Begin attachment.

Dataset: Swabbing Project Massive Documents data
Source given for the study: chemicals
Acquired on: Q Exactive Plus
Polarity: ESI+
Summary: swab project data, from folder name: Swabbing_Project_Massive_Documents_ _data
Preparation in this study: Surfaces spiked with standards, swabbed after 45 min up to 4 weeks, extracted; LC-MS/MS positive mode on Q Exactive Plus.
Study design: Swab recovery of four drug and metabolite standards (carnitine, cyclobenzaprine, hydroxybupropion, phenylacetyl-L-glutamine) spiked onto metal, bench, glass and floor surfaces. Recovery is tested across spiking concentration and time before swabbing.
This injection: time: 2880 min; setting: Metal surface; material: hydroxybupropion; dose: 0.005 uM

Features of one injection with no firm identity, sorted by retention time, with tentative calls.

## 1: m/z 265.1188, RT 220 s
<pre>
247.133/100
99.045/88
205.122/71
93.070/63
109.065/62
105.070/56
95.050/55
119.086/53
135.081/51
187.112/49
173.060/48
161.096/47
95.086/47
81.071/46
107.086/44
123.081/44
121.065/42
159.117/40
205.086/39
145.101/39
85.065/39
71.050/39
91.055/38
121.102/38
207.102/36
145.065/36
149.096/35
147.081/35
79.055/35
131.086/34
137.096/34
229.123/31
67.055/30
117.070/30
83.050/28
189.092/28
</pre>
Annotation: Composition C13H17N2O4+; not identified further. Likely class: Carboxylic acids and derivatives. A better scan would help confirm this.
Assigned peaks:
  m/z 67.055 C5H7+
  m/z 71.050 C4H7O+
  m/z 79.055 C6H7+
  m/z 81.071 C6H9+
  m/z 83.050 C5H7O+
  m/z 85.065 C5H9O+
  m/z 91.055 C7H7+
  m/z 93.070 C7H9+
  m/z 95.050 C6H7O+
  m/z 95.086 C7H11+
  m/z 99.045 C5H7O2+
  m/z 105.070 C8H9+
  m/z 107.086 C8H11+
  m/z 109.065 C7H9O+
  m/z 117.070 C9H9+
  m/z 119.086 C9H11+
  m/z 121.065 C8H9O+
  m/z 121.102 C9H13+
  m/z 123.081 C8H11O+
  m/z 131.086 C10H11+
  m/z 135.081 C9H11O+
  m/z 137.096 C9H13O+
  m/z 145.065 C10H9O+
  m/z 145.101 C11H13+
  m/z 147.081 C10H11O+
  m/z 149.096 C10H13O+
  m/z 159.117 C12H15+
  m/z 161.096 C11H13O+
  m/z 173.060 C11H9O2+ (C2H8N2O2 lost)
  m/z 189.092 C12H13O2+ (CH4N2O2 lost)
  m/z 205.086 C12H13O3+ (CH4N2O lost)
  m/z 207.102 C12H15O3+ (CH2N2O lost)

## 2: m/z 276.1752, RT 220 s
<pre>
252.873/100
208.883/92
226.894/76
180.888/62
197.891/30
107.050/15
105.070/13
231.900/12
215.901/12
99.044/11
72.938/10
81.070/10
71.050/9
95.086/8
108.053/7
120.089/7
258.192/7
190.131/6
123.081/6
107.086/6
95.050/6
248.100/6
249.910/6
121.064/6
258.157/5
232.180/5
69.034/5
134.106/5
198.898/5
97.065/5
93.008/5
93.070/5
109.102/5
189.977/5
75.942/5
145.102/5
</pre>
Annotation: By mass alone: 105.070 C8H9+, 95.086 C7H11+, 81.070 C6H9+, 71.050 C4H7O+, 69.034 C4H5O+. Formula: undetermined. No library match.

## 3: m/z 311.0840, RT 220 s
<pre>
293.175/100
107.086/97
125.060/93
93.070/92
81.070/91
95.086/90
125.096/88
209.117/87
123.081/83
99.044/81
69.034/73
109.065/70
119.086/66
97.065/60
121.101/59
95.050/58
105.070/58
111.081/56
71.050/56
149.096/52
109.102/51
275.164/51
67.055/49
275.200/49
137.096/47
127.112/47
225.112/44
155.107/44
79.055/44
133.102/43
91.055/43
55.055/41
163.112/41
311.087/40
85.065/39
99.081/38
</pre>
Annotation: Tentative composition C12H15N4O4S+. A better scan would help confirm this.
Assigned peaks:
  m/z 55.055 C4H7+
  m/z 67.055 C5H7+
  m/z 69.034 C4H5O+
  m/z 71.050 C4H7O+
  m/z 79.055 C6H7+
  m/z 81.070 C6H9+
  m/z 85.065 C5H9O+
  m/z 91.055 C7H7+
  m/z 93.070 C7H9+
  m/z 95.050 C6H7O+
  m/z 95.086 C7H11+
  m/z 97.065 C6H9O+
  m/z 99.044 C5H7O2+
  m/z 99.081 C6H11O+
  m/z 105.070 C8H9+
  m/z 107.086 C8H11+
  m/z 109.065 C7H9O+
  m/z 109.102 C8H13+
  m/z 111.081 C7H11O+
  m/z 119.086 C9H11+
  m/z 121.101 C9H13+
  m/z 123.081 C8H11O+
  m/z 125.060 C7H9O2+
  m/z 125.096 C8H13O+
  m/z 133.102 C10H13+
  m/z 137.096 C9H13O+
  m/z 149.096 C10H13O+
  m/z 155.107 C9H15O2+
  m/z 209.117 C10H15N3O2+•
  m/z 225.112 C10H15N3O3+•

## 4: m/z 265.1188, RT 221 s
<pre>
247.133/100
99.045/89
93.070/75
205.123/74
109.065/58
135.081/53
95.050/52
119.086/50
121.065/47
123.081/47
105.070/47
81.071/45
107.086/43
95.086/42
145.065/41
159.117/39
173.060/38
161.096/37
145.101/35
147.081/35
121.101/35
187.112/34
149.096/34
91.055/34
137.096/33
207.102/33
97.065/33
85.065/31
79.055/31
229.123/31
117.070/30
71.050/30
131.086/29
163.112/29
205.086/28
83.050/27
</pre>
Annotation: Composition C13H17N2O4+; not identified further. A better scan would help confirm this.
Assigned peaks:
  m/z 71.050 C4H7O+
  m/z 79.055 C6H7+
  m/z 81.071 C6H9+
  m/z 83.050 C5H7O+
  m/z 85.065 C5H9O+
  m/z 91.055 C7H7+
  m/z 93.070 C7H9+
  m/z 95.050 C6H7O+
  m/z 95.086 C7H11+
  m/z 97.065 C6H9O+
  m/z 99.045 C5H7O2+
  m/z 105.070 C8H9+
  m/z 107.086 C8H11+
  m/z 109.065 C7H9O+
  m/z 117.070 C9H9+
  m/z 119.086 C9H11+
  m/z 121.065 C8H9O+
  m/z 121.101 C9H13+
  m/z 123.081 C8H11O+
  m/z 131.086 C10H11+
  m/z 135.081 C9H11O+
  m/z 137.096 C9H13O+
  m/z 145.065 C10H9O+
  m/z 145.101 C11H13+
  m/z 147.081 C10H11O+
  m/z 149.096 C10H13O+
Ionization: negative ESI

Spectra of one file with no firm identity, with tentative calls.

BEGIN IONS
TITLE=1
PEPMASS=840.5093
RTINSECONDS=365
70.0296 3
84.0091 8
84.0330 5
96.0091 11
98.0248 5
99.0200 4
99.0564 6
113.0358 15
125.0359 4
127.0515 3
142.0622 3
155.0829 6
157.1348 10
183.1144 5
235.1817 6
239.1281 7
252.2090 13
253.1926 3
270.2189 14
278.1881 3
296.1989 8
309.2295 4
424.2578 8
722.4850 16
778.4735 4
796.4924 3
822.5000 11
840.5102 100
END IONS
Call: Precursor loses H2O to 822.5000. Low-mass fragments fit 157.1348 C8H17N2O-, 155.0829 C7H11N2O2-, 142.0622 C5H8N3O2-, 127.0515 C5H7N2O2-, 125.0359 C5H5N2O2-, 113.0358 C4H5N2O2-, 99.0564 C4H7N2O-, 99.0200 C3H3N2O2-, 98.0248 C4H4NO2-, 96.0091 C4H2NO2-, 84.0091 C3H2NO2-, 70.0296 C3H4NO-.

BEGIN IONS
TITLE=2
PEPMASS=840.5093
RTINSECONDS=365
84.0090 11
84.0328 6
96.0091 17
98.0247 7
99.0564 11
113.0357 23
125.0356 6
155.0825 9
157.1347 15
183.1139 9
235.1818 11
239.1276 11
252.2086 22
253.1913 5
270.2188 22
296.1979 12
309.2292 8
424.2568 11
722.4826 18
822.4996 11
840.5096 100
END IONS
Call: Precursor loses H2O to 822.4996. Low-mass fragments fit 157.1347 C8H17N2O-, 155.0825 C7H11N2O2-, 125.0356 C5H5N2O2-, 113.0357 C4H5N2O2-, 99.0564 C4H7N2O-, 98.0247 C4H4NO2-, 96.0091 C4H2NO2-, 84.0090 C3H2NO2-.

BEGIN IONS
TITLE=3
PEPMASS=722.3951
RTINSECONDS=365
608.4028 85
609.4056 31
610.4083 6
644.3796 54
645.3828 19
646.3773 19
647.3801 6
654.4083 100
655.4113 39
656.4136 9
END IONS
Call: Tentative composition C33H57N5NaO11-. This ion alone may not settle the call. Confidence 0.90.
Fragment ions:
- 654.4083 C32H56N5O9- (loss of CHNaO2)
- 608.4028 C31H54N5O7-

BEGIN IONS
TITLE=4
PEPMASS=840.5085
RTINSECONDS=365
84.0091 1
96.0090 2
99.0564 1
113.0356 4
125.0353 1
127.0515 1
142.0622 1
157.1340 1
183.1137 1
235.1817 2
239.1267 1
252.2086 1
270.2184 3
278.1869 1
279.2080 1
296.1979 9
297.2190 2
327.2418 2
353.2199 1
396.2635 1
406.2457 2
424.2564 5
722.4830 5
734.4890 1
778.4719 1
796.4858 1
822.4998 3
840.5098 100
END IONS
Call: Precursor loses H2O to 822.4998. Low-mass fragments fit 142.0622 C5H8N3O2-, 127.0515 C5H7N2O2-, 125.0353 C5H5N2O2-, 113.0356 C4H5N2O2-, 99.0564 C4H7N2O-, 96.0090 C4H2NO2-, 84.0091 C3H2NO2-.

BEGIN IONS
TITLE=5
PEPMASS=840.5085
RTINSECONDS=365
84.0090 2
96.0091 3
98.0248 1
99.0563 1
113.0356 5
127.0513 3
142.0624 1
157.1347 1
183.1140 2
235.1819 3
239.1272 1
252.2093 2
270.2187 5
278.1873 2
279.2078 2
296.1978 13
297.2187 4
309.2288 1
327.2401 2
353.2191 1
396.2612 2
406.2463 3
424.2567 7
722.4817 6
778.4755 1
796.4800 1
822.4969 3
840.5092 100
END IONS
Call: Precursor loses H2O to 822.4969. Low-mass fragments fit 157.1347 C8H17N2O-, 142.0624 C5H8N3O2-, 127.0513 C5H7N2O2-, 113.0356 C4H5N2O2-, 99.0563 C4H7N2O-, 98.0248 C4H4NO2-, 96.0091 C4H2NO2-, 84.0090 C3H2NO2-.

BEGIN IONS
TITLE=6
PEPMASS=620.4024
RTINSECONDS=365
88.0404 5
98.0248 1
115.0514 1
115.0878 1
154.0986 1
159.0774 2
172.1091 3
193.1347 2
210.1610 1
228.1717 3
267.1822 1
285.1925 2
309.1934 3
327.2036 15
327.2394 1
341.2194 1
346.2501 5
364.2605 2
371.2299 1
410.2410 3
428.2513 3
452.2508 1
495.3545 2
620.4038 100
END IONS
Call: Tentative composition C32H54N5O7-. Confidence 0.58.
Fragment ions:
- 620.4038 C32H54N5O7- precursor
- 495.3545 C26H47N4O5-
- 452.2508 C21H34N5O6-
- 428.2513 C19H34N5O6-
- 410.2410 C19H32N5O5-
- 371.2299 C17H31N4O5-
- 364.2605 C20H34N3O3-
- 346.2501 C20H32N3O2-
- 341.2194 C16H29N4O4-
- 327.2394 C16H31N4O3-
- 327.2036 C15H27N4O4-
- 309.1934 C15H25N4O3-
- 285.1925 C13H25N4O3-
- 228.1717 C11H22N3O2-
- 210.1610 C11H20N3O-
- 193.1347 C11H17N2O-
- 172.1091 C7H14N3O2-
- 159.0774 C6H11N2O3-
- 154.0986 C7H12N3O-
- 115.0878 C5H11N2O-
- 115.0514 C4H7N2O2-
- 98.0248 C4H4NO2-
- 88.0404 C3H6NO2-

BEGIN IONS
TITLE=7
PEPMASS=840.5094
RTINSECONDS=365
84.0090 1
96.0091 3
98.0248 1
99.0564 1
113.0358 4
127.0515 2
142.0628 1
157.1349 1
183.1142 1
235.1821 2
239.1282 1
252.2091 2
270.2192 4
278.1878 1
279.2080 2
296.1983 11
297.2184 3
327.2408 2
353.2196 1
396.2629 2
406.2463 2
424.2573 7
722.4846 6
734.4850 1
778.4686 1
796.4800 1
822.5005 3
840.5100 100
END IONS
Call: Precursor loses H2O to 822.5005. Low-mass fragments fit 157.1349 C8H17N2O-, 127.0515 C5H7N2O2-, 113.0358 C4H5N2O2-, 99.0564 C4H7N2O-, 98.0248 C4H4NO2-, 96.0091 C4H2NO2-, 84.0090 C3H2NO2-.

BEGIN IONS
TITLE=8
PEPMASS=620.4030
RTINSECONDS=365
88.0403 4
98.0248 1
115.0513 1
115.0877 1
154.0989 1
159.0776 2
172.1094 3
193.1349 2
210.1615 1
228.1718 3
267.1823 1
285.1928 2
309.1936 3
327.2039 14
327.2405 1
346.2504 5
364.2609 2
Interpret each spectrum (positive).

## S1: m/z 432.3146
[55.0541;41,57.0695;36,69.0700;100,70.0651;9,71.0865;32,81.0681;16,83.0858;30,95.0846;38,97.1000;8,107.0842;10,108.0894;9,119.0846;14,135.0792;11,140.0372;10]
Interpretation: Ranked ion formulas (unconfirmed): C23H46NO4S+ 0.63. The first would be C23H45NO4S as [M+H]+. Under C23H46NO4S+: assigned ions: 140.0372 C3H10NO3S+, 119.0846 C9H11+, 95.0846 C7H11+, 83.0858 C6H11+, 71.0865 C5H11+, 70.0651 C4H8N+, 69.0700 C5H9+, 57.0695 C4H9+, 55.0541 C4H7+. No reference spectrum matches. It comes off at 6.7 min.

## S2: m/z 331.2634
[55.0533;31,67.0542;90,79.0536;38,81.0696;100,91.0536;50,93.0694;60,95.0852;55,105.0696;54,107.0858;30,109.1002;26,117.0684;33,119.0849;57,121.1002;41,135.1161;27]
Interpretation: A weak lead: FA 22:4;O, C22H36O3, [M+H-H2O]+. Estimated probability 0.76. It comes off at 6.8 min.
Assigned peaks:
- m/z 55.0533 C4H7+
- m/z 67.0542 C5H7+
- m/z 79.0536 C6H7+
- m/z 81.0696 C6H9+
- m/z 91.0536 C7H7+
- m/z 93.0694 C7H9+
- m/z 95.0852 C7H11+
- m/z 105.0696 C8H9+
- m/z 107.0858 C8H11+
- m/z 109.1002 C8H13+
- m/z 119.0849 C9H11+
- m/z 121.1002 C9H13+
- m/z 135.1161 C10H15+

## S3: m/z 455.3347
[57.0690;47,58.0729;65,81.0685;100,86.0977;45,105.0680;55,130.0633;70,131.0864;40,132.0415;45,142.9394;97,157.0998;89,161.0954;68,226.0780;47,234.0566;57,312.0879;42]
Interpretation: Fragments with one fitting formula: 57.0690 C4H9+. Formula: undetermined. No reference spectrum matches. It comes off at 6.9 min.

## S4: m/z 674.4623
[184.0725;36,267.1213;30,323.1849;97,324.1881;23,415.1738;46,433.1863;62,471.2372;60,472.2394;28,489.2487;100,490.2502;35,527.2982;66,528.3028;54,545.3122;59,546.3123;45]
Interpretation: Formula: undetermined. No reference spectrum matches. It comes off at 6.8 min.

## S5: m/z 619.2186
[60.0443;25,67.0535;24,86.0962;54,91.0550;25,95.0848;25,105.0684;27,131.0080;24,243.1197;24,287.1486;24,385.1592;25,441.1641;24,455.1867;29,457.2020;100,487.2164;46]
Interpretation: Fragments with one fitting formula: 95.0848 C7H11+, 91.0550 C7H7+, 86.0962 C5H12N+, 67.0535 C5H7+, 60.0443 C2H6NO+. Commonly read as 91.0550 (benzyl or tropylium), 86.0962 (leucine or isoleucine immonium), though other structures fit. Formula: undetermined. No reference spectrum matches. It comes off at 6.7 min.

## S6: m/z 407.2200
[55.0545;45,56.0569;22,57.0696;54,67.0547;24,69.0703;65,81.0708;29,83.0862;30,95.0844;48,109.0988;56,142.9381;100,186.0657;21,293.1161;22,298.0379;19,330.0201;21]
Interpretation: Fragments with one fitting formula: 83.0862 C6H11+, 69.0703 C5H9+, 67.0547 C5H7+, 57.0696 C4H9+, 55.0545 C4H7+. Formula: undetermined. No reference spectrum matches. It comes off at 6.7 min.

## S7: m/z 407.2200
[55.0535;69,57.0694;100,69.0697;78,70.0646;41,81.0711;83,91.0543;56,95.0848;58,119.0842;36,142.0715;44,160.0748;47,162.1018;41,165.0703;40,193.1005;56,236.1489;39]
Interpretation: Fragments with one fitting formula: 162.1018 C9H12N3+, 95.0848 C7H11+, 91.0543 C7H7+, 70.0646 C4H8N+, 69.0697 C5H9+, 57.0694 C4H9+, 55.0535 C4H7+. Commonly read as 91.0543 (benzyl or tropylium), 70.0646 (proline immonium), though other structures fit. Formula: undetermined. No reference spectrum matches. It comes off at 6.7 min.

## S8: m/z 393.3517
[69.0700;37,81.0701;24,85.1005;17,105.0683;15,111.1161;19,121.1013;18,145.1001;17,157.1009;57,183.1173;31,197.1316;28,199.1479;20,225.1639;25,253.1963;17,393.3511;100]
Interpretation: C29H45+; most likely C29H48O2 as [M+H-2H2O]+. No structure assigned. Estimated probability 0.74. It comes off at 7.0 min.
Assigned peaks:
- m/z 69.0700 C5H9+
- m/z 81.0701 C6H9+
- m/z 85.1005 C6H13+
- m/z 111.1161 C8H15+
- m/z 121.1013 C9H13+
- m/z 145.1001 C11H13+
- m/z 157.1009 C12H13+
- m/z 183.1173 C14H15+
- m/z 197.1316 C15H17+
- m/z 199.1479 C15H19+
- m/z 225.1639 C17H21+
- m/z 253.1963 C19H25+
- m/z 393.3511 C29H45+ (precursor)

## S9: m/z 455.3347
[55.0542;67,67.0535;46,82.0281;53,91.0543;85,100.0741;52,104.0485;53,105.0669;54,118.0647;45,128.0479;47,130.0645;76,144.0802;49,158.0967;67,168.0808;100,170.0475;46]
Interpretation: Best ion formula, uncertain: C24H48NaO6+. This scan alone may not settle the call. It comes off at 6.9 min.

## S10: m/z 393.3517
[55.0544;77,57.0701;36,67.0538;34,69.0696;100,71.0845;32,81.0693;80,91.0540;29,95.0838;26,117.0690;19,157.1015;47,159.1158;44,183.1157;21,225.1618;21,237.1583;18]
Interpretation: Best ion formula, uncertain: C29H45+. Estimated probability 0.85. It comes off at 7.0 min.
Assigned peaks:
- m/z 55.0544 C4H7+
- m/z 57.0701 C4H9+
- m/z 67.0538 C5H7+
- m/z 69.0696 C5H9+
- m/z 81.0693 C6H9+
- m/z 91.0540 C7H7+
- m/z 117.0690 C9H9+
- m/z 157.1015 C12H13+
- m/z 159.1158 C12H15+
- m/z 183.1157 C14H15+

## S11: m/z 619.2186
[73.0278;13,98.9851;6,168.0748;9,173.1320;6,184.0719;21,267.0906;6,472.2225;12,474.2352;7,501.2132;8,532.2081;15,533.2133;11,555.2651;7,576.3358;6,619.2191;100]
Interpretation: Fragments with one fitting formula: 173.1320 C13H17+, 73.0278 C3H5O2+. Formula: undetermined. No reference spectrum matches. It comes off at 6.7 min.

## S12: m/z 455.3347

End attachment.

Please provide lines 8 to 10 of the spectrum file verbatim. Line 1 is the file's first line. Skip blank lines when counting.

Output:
This injection: time: 2880 min; setting: Metal surface; material: hydroxybupropion; dose: 0.005 uM

Features of one injection with no firm identity, sorted by retention time, with tentative calls.

## 1: m/z 265.1188, RT 220 s